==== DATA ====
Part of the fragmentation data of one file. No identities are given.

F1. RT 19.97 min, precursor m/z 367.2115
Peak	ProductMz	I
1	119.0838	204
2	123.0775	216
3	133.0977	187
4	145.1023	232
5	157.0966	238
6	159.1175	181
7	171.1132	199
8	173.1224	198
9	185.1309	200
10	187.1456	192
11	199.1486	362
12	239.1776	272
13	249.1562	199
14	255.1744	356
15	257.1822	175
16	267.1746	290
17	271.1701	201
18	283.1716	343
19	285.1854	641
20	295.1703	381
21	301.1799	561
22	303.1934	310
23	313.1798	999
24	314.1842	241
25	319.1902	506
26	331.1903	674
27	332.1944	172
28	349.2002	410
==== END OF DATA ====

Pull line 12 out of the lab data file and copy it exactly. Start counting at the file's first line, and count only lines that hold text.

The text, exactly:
9	185.1309	200